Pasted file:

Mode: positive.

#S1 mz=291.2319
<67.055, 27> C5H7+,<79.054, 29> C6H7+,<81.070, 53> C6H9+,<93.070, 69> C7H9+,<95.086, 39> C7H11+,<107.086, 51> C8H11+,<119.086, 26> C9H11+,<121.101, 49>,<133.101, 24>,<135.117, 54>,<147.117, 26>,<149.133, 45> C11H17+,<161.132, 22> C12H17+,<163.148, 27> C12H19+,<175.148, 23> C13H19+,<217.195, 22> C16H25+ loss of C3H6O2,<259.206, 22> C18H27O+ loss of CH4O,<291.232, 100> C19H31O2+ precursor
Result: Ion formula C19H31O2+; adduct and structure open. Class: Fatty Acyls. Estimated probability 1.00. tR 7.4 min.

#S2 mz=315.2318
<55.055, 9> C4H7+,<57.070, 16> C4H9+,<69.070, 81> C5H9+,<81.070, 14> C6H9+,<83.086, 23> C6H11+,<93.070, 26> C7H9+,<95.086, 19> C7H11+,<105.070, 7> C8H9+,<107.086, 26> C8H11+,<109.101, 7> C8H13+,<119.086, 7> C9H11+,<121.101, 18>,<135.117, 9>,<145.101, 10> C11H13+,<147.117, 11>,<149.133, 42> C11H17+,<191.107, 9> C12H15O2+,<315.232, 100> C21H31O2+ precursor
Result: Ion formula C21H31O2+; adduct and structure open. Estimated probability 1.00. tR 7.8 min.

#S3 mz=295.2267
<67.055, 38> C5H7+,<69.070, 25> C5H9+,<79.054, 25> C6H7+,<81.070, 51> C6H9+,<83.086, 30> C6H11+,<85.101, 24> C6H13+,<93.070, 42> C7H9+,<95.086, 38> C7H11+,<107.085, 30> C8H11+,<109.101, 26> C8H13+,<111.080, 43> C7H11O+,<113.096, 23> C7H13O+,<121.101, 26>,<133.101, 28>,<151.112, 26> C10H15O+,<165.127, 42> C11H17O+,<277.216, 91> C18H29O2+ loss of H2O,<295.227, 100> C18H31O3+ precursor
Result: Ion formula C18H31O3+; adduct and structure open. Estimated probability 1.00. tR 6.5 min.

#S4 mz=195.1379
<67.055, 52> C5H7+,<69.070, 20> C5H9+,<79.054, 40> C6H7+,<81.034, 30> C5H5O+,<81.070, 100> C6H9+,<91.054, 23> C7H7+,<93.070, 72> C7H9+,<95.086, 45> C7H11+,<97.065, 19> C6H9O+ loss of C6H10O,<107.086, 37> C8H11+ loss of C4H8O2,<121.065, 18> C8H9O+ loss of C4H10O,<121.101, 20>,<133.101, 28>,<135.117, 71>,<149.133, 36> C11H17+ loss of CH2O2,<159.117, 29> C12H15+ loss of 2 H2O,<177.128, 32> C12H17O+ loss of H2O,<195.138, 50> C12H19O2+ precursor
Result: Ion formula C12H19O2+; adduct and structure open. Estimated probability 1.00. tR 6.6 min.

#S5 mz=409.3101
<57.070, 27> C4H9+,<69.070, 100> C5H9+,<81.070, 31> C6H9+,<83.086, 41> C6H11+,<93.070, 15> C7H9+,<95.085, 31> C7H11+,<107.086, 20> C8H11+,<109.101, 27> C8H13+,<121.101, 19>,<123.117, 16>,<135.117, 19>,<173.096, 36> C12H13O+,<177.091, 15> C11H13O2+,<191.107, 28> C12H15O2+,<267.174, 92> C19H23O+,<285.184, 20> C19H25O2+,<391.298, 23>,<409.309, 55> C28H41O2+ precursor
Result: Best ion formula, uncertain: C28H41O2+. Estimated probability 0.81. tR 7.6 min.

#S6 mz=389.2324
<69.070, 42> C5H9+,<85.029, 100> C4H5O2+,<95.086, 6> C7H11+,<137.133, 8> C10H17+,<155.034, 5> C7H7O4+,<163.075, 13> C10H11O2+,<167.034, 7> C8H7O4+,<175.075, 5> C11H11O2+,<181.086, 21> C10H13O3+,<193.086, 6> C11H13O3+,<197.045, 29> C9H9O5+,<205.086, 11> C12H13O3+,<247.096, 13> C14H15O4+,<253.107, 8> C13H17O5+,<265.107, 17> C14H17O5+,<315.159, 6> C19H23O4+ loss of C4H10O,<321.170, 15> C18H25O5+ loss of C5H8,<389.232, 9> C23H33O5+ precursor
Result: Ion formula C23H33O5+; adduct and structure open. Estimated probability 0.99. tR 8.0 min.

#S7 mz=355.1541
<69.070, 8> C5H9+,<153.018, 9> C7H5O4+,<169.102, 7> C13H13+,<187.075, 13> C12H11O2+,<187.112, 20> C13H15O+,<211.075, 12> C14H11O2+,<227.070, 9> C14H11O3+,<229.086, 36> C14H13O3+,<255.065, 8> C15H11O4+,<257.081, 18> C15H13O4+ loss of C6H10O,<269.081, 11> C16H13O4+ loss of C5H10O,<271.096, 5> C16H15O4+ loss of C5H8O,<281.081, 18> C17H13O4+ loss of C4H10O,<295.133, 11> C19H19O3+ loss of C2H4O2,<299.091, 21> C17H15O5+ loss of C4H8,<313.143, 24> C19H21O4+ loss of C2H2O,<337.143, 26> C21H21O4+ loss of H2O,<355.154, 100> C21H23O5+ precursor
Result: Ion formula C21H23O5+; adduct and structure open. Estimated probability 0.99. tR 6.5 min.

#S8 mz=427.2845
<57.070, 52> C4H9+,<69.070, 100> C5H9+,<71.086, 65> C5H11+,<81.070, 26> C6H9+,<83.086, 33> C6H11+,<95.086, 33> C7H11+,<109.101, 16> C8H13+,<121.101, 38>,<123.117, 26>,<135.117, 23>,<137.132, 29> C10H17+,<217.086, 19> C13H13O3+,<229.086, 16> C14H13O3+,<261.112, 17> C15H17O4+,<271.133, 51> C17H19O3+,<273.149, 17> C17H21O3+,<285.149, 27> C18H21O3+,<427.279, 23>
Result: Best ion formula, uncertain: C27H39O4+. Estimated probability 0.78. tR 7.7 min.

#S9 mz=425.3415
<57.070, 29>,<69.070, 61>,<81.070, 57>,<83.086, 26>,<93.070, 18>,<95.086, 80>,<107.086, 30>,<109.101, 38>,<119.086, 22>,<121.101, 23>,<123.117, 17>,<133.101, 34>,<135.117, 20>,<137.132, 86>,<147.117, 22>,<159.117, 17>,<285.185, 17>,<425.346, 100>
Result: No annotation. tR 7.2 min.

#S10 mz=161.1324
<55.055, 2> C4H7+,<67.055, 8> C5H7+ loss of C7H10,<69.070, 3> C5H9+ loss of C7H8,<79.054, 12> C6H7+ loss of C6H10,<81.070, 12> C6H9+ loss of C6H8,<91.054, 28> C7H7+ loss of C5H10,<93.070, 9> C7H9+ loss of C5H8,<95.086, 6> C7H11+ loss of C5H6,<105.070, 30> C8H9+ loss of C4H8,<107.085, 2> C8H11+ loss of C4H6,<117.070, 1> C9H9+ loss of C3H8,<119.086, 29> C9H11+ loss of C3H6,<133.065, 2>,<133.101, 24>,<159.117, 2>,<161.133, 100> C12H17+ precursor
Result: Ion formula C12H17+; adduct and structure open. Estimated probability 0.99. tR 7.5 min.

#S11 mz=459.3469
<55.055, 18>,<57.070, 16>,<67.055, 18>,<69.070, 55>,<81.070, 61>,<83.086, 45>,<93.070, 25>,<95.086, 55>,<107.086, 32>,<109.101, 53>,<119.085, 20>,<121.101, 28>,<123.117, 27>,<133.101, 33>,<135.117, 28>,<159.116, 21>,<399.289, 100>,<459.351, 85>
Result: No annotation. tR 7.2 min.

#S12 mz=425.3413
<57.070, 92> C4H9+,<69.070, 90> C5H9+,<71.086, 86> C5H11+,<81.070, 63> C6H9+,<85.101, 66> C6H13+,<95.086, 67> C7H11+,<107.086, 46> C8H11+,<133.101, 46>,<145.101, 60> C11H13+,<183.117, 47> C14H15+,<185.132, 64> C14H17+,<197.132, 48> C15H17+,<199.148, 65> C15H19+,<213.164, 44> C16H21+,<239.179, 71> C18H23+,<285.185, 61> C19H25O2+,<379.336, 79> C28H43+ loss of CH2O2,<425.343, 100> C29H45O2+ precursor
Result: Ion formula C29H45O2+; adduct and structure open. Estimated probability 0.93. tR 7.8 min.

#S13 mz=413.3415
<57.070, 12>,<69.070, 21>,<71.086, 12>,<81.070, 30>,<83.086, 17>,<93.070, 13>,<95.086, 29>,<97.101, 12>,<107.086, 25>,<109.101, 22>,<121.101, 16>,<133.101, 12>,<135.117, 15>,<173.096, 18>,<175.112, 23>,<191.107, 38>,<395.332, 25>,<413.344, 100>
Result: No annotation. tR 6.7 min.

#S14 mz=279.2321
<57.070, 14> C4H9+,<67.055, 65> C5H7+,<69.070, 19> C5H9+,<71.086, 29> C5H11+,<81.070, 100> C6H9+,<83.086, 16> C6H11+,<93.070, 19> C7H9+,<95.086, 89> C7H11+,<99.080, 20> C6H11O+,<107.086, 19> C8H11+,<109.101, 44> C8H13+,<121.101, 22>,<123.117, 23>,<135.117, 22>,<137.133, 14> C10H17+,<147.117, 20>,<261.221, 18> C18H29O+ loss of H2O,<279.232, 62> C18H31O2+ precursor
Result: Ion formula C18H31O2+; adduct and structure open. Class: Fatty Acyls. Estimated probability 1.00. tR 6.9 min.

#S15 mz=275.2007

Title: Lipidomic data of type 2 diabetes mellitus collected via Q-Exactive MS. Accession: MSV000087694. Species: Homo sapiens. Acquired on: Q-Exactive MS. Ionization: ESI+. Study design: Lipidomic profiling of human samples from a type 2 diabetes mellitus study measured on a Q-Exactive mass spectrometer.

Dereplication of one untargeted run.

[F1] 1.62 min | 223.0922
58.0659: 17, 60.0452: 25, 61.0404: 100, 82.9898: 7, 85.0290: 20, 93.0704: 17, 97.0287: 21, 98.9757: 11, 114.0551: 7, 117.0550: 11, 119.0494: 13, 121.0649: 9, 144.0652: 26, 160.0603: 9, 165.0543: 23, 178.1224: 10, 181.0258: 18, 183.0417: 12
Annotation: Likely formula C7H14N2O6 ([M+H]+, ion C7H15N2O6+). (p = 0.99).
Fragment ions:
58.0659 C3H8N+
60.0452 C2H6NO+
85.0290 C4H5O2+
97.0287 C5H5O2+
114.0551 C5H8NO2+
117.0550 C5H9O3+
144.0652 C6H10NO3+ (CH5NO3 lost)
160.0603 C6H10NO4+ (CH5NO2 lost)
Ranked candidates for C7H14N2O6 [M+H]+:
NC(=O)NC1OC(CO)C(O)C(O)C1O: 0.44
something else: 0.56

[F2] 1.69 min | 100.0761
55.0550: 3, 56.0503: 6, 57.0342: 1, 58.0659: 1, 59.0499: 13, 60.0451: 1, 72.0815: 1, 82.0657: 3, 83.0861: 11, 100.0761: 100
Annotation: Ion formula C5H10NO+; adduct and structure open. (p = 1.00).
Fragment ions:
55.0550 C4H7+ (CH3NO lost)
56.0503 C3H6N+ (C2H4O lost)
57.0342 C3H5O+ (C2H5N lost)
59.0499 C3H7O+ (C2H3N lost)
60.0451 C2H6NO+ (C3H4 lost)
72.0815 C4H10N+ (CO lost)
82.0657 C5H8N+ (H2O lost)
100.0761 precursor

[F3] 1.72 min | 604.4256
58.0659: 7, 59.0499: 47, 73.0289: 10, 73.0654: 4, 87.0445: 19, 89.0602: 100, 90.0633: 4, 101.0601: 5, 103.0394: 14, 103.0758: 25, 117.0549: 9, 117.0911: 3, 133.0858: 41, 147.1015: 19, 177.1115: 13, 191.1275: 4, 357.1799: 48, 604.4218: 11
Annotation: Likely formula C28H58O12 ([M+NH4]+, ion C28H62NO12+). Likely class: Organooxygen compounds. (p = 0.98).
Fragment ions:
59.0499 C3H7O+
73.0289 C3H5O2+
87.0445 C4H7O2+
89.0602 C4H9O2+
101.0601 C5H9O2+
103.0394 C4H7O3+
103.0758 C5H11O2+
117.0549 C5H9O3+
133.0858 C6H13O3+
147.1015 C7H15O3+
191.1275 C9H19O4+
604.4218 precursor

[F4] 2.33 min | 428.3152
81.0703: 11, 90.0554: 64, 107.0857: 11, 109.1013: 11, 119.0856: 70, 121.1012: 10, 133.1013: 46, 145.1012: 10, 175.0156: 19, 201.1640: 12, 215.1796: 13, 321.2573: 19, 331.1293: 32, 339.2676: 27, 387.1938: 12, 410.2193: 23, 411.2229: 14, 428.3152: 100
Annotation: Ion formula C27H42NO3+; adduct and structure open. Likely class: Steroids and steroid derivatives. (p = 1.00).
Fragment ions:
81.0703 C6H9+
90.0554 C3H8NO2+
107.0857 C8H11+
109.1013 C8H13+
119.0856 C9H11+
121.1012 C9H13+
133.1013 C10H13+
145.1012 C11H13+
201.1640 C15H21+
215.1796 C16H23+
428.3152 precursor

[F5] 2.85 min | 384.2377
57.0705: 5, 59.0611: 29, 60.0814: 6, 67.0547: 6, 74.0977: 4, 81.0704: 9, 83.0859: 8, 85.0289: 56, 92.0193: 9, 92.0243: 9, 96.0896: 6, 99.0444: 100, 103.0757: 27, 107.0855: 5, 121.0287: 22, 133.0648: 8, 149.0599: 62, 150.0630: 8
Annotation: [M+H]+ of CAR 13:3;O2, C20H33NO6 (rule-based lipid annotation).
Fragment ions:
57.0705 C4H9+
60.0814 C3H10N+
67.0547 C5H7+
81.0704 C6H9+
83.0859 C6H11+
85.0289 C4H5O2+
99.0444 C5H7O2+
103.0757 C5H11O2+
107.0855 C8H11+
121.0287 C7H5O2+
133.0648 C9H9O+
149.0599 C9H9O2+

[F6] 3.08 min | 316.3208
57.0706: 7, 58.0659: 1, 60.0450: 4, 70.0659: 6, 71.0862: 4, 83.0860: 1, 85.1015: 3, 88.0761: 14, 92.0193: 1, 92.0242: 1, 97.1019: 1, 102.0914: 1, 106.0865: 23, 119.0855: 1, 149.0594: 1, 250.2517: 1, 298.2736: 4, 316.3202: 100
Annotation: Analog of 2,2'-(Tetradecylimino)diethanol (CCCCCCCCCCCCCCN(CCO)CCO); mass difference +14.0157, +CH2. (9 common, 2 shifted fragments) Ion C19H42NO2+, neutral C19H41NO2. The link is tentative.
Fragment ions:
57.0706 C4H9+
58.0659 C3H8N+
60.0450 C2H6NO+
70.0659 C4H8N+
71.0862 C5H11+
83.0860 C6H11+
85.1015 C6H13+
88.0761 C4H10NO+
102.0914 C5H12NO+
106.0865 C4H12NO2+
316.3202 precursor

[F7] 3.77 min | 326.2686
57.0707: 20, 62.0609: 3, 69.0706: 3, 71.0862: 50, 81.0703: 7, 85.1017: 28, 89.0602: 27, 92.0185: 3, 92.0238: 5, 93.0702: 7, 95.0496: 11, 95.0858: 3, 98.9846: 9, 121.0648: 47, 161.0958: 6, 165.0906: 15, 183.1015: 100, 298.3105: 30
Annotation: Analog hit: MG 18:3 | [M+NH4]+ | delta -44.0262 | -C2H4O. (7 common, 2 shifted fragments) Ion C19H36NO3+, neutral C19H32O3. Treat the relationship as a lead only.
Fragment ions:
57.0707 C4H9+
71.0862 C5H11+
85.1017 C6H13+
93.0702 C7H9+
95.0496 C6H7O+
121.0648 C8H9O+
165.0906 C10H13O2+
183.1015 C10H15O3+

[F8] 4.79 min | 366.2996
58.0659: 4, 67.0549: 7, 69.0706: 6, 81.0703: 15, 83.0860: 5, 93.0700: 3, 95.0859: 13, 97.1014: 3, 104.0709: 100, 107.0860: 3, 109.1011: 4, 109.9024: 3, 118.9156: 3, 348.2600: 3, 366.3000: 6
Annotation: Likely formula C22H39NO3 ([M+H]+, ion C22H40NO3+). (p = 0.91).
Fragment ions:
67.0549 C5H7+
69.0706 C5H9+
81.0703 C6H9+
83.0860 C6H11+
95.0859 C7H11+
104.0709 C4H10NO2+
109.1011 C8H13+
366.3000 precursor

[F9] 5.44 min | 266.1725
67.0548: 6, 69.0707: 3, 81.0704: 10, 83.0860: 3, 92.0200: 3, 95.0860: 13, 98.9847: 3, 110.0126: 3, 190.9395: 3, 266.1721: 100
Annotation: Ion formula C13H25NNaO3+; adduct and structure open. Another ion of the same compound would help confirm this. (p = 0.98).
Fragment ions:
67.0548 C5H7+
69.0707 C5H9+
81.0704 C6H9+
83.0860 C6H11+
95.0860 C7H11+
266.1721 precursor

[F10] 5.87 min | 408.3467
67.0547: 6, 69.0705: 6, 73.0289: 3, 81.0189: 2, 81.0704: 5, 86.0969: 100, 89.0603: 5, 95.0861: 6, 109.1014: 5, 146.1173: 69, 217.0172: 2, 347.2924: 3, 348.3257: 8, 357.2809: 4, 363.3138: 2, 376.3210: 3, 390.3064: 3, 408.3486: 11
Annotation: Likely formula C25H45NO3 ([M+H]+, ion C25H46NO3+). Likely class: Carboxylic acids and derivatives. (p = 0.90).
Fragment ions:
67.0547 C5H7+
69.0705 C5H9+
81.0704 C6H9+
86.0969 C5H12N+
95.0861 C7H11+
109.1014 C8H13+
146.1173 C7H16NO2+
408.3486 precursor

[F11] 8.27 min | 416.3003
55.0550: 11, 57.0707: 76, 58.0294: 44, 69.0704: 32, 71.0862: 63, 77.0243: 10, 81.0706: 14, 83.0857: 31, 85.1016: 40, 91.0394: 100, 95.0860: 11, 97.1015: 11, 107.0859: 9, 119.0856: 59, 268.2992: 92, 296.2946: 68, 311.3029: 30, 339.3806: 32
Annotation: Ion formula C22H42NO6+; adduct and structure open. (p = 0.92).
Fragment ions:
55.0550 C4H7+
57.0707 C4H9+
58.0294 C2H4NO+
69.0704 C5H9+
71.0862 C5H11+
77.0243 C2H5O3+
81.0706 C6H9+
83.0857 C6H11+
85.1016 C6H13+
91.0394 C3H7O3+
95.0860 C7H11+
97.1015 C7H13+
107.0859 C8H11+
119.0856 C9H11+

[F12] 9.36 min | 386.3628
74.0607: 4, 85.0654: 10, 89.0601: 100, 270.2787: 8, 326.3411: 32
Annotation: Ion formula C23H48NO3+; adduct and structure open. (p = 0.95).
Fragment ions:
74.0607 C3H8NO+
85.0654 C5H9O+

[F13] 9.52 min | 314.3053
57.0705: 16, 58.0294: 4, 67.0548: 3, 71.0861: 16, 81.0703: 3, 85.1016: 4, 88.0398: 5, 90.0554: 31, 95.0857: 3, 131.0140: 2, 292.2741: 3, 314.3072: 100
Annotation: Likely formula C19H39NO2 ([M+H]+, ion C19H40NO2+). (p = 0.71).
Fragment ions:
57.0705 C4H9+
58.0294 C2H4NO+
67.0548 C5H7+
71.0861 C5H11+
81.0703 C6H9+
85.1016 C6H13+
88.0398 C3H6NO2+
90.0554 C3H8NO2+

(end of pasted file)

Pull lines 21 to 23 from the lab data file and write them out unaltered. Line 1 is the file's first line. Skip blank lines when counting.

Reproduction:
<69.070, 8> C5H9+,<153.018, 9> C7H5O4+,<169.102, 7> C13H13+,<187.075, 13> C12H11O2+,<187.112, 20> C13H15O+,<211.075, 12> C14H11O2+,<227.070, 9> C14H11O3+,<229.086, 36> C14H13O3+,<255.065, 8> C15H11O4+,<257.081, 18> C15H13O4+ loss of C6H10O,<269.081, 11> C16H13O4+ loss of C5H10O,<271.096, 5> C16H15O4+ loss of C5H8O,<281.081, 18> C17H13O4+ loss of C4H10O,<295.133, 11> C19H19O3+ loss of C2H4O2,<299.091, 21> C17H15O5+ loss of C4H8,<313.143, 24> C19H21O4+ loss of C2H2O,<337.143, 26> C21H21O4+ loss of H2O,<355.154, 100> C21H23O5+ precursor
Result: Ion formula C21H23O5+; adduct and structure open. Estimated probability 0.99. tR 6.5 min.

#S8 mz=427.2845